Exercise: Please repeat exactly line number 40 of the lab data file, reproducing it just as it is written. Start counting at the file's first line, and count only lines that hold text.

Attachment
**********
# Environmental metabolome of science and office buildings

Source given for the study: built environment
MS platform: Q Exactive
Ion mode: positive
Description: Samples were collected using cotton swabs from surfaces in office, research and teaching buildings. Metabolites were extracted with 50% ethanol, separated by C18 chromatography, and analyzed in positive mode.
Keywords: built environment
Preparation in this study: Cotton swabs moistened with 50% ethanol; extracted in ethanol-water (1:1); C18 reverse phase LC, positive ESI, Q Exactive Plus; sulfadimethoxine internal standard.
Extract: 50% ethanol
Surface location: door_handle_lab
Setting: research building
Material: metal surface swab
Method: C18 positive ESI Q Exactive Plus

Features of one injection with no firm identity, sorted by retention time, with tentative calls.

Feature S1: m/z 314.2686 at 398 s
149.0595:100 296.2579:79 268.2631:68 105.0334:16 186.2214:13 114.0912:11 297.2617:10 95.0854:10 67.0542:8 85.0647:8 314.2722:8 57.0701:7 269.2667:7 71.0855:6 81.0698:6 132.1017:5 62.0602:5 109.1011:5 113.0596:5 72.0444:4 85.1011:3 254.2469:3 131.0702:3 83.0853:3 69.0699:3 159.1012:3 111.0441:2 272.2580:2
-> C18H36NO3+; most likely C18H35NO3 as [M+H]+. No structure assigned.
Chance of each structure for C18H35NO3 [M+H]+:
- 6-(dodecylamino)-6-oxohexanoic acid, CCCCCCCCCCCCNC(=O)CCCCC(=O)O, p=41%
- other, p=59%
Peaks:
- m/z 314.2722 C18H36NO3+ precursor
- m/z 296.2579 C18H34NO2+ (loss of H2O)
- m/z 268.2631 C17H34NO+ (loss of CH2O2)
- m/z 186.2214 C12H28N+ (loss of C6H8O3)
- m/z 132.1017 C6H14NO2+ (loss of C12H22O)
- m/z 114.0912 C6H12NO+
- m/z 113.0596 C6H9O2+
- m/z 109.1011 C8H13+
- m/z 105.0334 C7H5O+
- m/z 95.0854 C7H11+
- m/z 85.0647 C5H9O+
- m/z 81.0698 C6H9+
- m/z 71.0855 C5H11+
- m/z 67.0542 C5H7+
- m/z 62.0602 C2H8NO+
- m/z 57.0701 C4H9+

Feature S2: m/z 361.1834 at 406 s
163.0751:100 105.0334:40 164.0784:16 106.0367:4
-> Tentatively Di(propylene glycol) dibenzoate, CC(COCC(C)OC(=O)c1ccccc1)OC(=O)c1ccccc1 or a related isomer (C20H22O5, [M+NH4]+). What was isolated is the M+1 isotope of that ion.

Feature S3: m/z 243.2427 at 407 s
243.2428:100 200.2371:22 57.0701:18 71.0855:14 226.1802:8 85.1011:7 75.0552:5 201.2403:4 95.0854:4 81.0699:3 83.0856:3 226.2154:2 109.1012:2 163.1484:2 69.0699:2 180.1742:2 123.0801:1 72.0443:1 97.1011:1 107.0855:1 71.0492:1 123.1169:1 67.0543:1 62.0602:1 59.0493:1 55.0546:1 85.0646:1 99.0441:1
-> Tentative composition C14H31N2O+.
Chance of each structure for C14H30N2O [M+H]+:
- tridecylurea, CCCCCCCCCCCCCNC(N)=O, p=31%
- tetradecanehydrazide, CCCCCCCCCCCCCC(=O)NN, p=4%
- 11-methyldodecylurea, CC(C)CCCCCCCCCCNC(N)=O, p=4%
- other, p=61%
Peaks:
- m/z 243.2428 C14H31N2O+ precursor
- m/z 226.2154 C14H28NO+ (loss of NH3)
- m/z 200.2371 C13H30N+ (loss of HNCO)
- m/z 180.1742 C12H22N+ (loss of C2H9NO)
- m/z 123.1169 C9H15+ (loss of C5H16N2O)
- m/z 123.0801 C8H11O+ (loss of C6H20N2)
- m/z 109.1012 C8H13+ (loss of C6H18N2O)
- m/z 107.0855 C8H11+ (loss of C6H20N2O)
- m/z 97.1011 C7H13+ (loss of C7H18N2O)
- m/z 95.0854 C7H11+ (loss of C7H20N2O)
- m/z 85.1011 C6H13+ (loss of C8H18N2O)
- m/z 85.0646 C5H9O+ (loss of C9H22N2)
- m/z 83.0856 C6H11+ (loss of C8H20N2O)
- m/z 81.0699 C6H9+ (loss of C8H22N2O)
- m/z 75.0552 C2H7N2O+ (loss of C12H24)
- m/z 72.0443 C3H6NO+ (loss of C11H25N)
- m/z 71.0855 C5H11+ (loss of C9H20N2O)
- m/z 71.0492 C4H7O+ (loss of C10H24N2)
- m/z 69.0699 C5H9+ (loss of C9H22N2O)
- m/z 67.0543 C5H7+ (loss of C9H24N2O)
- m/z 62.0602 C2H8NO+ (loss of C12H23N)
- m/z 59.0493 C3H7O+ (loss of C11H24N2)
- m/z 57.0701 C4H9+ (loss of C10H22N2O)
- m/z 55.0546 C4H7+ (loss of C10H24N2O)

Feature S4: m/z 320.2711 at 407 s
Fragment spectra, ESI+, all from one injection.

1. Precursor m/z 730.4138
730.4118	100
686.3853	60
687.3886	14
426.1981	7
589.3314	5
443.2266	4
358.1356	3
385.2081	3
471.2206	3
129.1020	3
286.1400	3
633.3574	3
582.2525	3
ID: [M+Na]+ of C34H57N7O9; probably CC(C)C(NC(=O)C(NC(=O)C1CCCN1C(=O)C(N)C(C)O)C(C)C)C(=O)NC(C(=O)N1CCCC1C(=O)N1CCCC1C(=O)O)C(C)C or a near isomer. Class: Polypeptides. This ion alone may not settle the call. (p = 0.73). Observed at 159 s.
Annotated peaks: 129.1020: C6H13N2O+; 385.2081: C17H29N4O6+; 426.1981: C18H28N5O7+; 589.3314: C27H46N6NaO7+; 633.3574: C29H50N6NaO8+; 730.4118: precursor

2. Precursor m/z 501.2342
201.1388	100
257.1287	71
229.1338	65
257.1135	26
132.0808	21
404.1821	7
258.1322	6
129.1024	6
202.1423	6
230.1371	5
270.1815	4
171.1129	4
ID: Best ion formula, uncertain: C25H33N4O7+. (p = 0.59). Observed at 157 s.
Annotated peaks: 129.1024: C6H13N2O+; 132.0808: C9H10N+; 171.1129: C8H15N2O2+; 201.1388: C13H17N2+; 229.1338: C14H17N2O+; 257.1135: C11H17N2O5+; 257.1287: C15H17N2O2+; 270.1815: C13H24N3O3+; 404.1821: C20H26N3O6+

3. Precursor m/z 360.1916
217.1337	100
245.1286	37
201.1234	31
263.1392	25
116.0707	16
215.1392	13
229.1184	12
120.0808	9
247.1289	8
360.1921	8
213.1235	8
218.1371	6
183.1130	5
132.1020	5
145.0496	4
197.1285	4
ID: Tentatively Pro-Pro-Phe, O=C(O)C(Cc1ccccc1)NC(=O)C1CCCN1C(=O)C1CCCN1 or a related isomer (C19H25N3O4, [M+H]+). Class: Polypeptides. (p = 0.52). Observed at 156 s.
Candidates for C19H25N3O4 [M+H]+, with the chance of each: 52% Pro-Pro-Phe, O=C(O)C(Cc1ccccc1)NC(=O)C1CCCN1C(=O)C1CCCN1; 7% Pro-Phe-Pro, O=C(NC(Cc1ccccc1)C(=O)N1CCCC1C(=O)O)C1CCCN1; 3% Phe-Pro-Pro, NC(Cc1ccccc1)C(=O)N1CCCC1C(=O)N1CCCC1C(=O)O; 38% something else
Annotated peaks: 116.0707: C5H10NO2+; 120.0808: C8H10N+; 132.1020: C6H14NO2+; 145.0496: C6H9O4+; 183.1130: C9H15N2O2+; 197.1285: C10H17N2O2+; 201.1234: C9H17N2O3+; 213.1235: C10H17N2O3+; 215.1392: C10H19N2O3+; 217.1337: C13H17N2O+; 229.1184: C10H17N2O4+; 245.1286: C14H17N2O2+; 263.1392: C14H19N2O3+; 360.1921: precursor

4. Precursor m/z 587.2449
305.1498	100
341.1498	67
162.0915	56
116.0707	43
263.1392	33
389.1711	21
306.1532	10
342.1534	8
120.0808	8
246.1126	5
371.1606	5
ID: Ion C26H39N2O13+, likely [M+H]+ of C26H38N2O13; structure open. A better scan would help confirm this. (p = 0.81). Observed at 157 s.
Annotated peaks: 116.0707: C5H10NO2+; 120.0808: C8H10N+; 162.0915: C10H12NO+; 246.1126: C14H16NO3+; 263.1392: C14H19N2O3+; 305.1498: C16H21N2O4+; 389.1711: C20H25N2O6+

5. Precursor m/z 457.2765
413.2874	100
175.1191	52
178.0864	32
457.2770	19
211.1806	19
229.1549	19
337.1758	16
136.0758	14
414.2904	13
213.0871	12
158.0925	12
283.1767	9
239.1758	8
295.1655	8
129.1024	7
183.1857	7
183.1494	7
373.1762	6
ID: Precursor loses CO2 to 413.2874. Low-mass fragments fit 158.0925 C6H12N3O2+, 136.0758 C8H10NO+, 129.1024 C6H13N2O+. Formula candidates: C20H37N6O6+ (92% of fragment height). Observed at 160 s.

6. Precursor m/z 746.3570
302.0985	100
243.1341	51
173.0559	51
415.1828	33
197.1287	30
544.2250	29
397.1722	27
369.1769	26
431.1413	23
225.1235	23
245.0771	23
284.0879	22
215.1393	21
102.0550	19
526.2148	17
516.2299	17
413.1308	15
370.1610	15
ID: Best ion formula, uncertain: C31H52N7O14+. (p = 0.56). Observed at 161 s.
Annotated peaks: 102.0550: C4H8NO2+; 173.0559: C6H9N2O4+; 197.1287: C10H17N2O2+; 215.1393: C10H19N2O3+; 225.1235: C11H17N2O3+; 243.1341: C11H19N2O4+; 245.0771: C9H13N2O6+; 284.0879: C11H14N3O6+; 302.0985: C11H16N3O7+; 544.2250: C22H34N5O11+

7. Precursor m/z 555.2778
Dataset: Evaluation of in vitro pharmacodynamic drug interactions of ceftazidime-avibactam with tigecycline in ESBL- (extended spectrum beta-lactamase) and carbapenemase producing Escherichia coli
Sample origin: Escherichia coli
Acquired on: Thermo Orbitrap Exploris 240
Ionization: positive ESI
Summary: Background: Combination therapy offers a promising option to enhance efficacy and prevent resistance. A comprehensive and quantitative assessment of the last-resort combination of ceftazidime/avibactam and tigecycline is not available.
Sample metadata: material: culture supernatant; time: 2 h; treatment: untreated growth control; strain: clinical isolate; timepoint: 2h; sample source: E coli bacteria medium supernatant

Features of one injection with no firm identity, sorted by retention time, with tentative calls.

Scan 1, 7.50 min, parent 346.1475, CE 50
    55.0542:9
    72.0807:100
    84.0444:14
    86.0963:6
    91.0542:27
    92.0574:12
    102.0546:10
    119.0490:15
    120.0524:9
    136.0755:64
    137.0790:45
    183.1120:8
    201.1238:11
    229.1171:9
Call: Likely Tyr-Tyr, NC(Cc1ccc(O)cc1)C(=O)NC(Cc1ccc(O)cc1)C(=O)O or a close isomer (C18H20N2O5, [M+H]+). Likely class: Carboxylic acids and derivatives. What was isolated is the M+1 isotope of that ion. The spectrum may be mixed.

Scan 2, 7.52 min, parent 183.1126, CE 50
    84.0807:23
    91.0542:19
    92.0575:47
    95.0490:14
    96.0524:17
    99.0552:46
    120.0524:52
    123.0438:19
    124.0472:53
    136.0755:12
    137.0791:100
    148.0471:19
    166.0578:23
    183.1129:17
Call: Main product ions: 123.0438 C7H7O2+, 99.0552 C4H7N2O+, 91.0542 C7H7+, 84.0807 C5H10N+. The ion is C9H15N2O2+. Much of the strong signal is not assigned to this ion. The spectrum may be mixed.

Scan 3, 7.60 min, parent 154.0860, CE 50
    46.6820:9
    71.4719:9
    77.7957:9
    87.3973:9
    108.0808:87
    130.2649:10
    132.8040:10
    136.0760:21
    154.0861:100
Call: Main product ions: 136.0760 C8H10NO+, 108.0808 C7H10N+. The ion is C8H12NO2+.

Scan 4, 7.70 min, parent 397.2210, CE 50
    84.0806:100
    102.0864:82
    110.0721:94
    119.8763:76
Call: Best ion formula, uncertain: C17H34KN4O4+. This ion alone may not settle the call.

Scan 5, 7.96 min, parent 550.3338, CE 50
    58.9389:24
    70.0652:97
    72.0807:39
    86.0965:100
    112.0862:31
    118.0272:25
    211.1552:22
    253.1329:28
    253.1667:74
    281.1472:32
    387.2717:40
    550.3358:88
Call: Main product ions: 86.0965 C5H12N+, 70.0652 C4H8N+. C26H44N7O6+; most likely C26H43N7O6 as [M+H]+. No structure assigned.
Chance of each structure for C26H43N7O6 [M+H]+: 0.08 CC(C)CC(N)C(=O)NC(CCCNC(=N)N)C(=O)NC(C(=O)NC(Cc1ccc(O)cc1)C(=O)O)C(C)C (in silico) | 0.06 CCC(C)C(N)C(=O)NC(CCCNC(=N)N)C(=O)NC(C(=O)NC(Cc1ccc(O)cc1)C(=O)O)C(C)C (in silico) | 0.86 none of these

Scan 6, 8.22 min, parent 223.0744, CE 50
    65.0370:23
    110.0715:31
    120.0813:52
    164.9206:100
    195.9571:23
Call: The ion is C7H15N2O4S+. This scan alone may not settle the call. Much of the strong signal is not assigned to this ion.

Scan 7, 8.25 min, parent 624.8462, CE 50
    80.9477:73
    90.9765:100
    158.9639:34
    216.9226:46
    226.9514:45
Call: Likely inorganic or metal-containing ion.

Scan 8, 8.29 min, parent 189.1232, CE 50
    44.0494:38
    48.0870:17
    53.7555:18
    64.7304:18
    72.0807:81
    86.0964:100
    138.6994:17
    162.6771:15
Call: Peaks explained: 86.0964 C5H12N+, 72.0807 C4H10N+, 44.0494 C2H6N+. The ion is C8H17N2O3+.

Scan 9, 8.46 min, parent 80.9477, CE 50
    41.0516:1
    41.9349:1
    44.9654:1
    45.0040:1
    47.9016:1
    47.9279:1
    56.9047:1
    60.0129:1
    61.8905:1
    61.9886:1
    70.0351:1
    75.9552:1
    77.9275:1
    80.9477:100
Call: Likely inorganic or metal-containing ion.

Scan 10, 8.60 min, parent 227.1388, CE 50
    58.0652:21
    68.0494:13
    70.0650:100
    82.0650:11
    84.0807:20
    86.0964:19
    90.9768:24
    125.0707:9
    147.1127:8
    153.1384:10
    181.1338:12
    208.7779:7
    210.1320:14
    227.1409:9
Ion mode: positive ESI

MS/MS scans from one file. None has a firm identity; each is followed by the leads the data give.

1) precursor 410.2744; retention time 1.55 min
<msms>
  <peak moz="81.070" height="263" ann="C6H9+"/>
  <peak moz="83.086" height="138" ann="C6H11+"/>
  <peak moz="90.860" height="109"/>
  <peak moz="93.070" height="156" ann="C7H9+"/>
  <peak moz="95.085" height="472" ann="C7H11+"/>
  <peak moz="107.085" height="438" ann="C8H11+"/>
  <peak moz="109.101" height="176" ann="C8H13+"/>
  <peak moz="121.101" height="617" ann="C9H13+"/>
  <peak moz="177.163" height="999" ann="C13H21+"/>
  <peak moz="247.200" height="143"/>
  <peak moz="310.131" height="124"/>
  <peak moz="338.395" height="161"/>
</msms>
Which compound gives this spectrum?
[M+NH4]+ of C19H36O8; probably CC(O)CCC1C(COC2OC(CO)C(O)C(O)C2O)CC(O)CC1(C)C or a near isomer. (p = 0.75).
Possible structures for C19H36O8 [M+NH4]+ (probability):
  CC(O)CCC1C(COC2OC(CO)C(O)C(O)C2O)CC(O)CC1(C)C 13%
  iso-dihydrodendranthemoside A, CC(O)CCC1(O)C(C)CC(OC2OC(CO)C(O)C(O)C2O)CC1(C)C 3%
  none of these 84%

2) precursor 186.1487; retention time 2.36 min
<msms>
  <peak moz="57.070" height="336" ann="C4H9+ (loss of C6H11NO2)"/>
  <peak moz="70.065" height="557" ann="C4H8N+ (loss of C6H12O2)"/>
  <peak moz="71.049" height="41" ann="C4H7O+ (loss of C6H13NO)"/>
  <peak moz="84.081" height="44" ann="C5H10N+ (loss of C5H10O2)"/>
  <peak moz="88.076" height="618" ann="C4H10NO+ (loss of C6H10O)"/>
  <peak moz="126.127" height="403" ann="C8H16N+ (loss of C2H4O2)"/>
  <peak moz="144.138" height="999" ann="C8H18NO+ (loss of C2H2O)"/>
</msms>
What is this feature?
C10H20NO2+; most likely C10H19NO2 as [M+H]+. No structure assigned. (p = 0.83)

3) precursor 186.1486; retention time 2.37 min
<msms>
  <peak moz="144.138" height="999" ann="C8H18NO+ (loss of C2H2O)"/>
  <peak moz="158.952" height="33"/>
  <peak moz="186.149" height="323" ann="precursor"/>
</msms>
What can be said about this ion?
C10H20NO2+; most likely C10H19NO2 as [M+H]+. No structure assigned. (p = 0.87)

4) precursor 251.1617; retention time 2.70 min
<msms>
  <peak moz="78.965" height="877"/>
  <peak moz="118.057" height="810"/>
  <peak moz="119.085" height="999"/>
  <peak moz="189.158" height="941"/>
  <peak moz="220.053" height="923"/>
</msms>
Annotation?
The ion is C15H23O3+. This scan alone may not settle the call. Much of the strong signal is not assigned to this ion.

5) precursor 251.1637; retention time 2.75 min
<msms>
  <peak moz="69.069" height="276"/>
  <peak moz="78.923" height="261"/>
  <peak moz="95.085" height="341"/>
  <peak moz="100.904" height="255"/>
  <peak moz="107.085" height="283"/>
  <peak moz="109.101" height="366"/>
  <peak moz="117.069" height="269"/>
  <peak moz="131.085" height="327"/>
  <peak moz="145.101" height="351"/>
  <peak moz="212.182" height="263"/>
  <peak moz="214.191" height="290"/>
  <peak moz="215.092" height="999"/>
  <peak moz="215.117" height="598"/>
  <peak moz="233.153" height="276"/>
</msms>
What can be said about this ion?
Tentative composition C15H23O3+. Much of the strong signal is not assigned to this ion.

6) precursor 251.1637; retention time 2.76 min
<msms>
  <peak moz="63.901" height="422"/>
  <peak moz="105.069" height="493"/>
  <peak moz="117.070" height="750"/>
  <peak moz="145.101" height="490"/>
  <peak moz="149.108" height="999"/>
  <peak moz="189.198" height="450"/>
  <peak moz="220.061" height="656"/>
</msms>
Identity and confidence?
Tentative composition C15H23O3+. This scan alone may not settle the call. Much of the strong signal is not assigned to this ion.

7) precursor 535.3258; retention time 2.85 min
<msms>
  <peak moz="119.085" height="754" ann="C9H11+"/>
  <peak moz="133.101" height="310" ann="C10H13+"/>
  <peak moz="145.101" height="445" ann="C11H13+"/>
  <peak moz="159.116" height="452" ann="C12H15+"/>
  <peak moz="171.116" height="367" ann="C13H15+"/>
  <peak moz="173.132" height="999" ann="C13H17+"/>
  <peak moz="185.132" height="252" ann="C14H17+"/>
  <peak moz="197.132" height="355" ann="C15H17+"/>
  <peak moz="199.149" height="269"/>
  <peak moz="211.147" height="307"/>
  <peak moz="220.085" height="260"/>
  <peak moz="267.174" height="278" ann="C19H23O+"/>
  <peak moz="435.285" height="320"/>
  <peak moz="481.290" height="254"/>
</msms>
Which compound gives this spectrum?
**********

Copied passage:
Feature S3: m/z 243.2427 at 407 s